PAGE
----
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'Mediterranean diet improves gut microbe diversity, cuts hospitalisation'

Press Trust of India  |  Washington 

A Mediterranean-style diet, rich in vegetables and fermented products such as yoghurt, is associated with a greater gut microbial diversity and a lower risk of hospitalisation in patients with liver cirrhosis, a study claims.

The study by researchers at in the US enrolled almost 300 individuals in the US and

It showed that the entire Turkish cohort, including healthy individuals as well as those with cirrhosis, had a significantly higher microbial diversity than their counterparts in the US.

Liver is a major, growing and largely preventable cause of death worldwide, accounting for more than one million deaths globally per year, researchers said.

The risk of death from liver differs markedly between countries, driven primarily by alcohol consumption, the type and quality of alcohol consumed, and the presence of and

Gut microbiota have been implicated in the pathogenesis and progression of cirrhosis, and a progressive decrease in microbial diversity is observed in healthy individuals, those with compensated cirrhosis, and those with

Patients with compensated do not have symptoms related to the disease, whereas those with have symptomatic complications

"Diet is a major determinant of gut microbial composition, but there is very little information currently linking diet, microbial diversity and clinical outcomes in patients with cirrhosis', said Jasmohan from and

"Our hypothesis for this study was that diet and the severity of cirrhosis might interact to determine microbiota composition and, ultimately, clinical outcomes in patients with liver cirrhosis," said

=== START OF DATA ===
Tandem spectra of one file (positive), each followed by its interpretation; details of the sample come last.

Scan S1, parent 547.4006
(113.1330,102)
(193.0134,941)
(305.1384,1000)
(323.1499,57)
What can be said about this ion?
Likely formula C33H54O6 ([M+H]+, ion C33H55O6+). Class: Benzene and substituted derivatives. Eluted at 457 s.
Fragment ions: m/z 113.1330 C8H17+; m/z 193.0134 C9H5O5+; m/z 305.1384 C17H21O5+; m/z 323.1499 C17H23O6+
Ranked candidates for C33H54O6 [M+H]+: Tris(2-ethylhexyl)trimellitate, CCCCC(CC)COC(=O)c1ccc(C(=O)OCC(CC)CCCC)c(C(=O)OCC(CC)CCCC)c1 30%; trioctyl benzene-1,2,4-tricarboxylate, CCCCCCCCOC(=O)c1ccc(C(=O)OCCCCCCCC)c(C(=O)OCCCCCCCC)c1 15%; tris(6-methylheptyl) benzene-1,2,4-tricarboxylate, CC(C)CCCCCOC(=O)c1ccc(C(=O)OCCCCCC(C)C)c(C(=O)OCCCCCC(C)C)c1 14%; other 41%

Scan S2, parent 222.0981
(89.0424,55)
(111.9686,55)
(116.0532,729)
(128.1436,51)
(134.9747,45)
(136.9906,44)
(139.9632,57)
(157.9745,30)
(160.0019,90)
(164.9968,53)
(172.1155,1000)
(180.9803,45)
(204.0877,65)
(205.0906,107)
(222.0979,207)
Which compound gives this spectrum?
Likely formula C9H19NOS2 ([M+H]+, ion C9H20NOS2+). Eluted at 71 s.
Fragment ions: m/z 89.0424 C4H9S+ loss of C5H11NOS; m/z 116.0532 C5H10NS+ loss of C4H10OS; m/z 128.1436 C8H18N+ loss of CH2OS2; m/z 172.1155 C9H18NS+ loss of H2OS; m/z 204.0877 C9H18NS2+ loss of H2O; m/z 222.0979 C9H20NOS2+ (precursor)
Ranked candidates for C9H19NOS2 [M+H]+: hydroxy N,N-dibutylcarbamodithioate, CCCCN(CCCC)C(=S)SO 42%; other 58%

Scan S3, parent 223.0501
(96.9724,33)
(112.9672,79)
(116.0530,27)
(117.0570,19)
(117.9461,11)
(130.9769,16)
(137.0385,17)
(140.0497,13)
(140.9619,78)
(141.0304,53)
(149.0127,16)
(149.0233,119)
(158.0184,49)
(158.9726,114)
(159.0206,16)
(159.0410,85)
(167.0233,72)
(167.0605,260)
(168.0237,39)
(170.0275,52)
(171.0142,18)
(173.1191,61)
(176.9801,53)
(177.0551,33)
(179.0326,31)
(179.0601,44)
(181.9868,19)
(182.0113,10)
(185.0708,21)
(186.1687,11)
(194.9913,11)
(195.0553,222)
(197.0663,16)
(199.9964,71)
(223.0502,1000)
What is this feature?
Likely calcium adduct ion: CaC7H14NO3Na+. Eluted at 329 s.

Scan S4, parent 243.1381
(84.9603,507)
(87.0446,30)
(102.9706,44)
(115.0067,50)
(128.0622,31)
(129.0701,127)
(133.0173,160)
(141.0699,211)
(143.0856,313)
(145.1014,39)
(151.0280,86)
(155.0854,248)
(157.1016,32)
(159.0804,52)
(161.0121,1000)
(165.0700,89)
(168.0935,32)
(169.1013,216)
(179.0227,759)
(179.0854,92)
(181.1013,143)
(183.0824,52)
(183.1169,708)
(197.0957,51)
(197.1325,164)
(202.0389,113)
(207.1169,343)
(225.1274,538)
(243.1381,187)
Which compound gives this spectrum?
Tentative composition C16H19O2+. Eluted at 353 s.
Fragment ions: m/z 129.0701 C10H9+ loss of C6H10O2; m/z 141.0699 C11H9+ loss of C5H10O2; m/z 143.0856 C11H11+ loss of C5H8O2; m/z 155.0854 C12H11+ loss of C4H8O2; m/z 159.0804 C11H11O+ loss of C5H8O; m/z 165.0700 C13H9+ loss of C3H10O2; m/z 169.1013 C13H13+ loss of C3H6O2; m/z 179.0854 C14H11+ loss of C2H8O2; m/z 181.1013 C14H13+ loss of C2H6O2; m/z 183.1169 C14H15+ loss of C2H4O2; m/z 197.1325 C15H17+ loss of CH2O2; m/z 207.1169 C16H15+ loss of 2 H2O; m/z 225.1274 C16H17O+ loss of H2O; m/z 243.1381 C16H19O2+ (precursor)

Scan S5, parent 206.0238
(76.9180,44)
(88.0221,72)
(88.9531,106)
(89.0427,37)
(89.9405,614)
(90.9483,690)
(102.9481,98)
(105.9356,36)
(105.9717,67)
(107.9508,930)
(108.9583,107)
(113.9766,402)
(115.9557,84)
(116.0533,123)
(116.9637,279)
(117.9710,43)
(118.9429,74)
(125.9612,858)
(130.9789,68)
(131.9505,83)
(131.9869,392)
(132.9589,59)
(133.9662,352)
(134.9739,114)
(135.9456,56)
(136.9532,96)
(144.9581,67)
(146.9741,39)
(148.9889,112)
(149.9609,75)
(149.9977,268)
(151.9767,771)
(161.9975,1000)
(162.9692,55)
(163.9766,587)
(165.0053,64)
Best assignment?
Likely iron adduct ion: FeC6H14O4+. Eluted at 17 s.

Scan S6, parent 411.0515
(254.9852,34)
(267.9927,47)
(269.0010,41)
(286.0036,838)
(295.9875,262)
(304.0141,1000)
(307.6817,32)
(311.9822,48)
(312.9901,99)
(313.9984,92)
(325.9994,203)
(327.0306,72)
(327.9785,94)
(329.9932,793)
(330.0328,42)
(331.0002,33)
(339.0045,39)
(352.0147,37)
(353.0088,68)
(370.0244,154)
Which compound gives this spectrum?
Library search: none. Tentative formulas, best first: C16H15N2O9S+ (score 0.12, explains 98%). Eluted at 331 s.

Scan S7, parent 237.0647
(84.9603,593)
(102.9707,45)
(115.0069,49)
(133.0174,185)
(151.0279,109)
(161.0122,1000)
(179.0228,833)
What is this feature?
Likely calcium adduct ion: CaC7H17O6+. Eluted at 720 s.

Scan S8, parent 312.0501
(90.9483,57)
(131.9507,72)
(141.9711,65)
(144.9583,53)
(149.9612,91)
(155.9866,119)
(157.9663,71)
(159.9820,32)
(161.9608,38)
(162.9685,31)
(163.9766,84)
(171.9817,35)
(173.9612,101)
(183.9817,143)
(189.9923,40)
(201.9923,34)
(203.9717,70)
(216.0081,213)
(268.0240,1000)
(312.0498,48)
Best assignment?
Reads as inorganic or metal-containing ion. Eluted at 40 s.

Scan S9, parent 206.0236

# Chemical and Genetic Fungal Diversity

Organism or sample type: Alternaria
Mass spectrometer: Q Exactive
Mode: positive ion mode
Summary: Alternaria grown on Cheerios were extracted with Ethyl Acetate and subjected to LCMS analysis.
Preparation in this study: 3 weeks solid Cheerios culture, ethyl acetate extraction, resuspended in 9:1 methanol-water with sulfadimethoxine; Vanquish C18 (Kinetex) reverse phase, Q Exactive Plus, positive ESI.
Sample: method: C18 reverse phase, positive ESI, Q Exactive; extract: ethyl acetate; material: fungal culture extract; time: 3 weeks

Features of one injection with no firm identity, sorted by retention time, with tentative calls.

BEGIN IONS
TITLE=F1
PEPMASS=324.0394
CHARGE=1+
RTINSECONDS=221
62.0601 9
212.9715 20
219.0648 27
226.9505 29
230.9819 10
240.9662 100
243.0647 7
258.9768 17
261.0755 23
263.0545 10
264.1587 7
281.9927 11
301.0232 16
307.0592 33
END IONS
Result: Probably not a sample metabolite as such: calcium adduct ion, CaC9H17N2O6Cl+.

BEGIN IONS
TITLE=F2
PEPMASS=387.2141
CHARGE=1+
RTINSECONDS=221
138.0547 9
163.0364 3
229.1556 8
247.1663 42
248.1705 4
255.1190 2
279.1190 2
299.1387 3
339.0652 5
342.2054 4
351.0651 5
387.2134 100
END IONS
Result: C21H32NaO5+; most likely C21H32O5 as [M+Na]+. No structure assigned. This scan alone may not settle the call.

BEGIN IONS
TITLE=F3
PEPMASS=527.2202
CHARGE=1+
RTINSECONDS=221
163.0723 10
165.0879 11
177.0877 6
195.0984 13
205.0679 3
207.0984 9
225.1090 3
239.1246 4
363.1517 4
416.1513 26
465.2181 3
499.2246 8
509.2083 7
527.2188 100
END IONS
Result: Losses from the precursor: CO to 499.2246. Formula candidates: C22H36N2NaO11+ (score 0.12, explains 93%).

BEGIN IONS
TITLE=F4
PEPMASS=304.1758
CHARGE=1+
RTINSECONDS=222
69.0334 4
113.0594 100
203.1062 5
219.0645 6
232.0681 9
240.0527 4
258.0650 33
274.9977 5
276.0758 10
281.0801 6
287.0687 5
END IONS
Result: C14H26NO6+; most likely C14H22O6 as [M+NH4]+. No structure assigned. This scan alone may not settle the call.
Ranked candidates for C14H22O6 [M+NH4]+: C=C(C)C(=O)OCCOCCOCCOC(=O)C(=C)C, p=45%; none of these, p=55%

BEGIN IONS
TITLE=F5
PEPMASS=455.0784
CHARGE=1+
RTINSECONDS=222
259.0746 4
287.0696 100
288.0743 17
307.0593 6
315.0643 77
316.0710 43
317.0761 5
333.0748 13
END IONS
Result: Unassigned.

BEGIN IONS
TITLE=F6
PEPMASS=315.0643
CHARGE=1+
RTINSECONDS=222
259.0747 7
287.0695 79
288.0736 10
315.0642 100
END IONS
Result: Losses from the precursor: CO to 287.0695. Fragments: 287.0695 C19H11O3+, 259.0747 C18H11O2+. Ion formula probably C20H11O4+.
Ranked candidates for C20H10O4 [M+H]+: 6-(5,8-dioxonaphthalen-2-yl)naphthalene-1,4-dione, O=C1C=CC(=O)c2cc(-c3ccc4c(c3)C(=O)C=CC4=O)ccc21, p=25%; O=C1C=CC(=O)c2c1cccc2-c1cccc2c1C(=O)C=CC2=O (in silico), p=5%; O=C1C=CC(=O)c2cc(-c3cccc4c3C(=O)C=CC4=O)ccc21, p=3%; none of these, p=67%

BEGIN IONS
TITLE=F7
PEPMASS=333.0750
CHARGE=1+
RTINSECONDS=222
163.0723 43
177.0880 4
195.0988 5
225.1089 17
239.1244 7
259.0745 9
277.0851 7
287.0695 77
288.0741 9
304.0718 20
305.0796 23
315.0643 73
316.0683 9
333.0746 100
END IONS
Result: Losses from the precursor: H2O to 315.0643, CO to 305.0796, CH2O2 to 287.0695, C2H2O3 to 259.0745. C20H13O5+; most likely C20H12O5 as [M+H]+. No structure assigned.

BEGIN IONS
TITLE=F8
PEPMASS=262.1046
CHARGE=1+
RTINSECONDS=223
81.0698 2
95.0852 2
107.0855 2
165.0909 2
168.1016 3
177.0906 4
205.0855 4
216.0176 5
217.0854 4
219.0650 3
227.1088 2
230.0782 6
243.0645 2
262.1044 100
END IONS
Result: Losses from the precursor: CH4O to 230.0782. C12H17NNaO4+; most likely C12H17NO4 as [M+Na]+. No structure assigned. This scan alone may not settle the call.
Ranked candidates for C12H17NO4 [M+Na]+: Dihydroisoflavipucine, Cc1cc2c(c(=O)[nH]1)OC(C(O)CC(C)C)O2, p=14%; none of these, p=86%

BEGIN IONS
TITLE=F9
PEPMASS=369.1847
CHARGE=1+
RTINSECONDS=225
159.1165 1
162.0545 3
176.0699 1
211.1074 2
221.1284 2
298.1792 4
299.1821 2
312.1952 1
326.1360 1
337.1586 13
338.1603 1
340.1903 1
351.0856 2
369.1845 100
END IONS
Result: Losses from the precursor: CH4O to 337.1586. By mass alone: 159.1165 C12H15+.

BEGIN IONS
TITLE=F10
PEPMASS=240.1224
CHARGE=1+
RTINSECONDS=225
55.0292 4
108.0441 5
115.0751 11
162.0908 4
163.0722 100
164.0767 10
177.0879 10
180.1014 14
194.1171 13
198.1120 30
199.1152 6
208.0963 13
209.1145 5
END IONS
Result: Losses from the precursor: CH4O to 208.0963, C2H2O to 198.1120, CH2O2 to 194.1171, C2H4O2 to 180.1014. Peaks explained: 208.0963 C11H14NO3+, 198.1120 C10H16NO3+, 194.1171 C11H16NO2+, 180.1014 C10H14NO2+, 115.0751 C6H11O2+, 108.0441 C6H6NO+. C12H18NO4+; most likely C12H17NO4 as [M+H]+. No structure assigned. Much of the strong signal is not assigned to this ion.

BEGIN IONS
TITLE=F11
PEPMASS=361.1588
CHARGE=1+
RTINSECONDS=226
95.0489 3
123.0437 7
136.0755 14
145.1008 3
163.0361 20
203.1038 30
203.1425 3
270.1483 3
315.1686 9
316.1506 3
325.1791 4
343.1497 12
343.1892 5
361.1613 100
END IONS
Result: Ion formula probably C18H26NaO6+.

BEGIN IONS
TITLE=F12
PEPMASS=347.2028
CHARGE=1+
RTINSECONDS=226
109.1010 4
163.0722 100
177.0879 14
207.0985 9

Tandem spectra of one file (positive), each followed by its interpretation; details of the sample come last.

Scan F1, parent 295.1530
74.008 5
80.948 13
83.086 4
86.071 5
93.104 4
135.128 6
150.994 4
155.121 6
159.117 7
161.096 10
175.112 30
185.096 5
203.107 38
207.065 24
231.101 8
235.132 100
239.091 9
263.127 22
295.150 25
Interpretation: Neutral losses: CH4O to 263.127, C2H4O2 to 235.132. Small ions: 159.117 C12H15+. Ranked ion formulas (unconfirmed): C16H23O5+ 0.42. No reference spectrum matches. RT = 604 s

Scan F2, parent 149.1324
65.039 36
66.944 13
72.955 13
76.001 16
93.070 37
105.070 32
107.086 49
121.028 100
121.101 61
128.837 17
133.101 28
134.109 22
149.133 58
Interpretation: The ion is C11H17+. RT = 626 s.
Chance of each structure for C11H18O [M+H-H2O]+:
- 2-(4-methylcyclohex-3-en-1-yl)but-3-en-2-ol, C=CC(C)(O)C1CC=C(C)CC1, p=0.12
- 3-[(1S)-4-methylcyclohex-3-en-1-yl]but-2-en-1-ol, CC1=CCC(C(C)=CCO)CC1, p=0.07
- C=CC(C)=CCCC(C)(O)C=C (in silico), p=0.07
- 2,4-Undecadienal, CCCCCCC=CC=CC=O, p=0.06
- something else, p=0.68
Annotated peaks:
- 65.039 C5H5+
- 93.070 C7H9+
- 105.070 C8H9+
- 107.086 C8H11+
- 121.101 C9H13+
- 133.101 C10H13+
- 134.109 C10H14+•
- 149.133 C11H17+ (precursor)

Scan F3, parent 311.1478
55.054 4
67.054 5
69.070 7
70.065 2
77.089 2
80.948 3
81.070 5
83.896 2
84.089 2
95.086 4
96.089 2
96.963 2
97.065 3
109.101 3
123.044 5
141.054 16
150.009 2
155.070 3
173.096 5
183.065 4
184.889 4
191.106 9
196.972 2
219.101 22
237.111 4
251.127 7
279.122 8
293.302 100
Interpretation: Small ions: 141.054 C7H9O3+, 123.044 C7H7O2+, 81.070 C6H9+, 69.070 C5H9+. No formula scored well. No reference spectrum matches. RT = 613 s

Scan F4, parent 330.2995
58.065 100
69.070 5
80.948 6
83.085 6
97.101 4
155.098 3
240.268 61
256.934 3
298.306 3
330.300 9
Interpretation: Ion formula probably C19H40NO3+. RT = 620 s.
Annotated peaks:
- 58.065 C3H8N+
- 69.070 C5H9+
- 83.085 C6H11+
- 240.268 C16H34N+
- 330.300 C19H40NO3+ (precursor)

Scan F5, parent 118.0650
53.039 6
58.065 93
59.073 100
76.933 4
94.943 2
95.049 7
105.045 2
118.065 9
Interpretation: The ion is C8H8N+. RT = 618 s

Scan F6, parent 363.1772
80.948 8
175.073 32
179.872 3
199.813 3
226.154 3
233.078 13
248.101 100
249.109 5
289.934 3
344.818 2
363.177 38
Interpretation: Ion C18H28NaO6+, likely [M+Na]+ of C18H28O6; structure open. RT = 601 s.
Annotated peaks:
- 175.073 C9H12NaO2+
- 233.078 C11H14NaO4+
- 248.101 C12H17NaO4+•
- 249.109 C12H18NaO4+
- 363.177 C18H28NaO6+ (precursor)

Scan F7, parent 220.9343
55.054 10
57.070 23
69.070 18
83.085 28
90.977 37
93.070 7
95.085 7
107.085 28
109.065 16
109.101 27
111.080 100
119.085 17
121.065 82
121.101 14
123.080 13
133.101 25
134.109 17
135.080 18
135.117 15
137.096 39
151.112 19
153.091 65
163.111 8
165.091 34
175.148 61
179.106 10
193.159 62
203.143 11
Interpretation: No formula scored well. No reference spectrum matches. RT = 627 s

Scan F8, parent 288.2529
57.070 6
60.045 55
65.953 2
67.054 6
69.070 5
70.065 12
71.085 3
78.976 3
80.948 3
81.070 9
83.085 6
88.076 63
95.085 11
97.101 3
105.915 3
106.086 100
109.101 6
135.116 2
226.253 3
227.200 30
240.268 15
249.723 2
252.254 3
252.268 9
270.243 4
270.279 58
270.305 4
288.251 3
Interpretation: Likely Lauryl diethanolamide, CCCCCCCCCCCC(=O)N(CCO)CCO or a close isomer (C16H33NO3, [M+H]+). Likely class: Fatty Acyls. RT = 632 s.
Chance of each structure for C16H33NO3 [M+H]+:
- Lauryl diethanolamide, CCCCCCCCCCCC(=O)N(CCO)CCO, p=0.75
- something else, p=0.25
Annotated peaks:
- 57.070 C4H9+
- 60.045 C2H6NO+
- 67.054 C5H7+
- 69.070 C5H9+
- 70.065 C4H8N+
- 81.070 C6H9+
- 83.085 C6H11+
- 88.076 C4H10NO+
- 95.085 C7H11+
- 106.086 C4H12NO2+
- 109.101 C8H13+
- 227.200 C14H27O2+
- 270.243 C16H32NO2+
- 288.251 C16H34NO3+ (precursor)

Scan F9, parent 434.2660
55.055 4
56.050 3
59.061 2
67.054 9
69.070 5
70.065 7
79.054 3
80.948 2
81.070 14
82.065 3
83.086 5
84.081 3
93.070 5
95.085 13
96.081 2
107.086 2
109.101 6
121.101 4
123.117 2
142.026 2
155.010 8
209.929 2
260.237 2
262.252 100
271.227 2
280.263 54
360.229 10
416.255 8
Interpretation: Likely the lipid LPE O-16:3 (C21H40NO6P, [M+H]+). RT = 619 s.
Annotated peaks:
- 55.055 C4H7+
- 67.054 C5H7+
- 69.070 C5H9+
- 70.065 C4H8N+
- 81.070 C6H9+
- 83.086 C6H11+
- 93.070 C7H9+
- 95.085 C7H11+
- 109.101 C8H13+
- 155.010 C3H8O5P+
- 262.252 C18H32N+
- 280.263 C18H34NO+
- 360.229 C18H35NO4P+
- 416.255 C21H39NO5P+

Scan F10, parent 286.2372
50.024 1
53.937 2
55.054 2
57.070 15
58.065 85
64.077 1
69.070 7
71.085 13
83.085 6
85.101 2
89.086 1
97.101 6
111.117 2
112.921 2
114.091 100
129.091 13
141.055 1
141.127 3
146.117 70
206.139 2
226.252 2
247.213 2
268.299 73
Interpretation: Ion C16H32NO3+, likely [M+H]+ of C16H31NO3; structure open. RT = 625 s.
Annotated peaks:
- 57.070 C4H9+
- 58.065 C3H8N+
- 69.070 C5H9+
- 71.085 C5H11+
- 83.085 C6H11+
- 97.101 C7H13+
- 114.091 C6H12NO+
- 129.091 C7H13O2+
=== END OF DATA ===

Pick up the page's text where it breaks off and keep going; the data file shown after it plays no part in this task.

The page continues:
The study recruited three groups of individuals in the US and Turkey: healthy controls, outpatients with compensated cirrhosis, and outpatients with

All individuals underwent dietary and stool microbiota analysis and those with were followed for at least 90 days to capture data on non-elective hospitalisations.

The US population tended to follow a Western diet with a relatively low consumption of fermented foods (yoghurt, ayran, curds) and a high consumption of coffee and carbonated drinks, while the Turkish cohort consumed a Mediterranean-style diet that was rich in fermented foods and vegetables.

Stool sample analysis revealed that the entire Turkish cohort had a significantly greater diversity in their gut microbiota than the US cohort and that there was no difference in diversity between healthy controls and those with in

In contrast, in the US cohort, diversity was highest in the control group and lowest amongst those with

Coffee, tea, vegetables, chocolate, and fermented intake predicted a higher diversity, while the Model for (MELD) score, lactulose use and carbonated drink consumption predicted a lower microbial diversity.

(This story has not been edited by Business Standard staff and is auto-generated from a syndicated feed.)

First Published: Fri, April 13 2018. 13:35 IST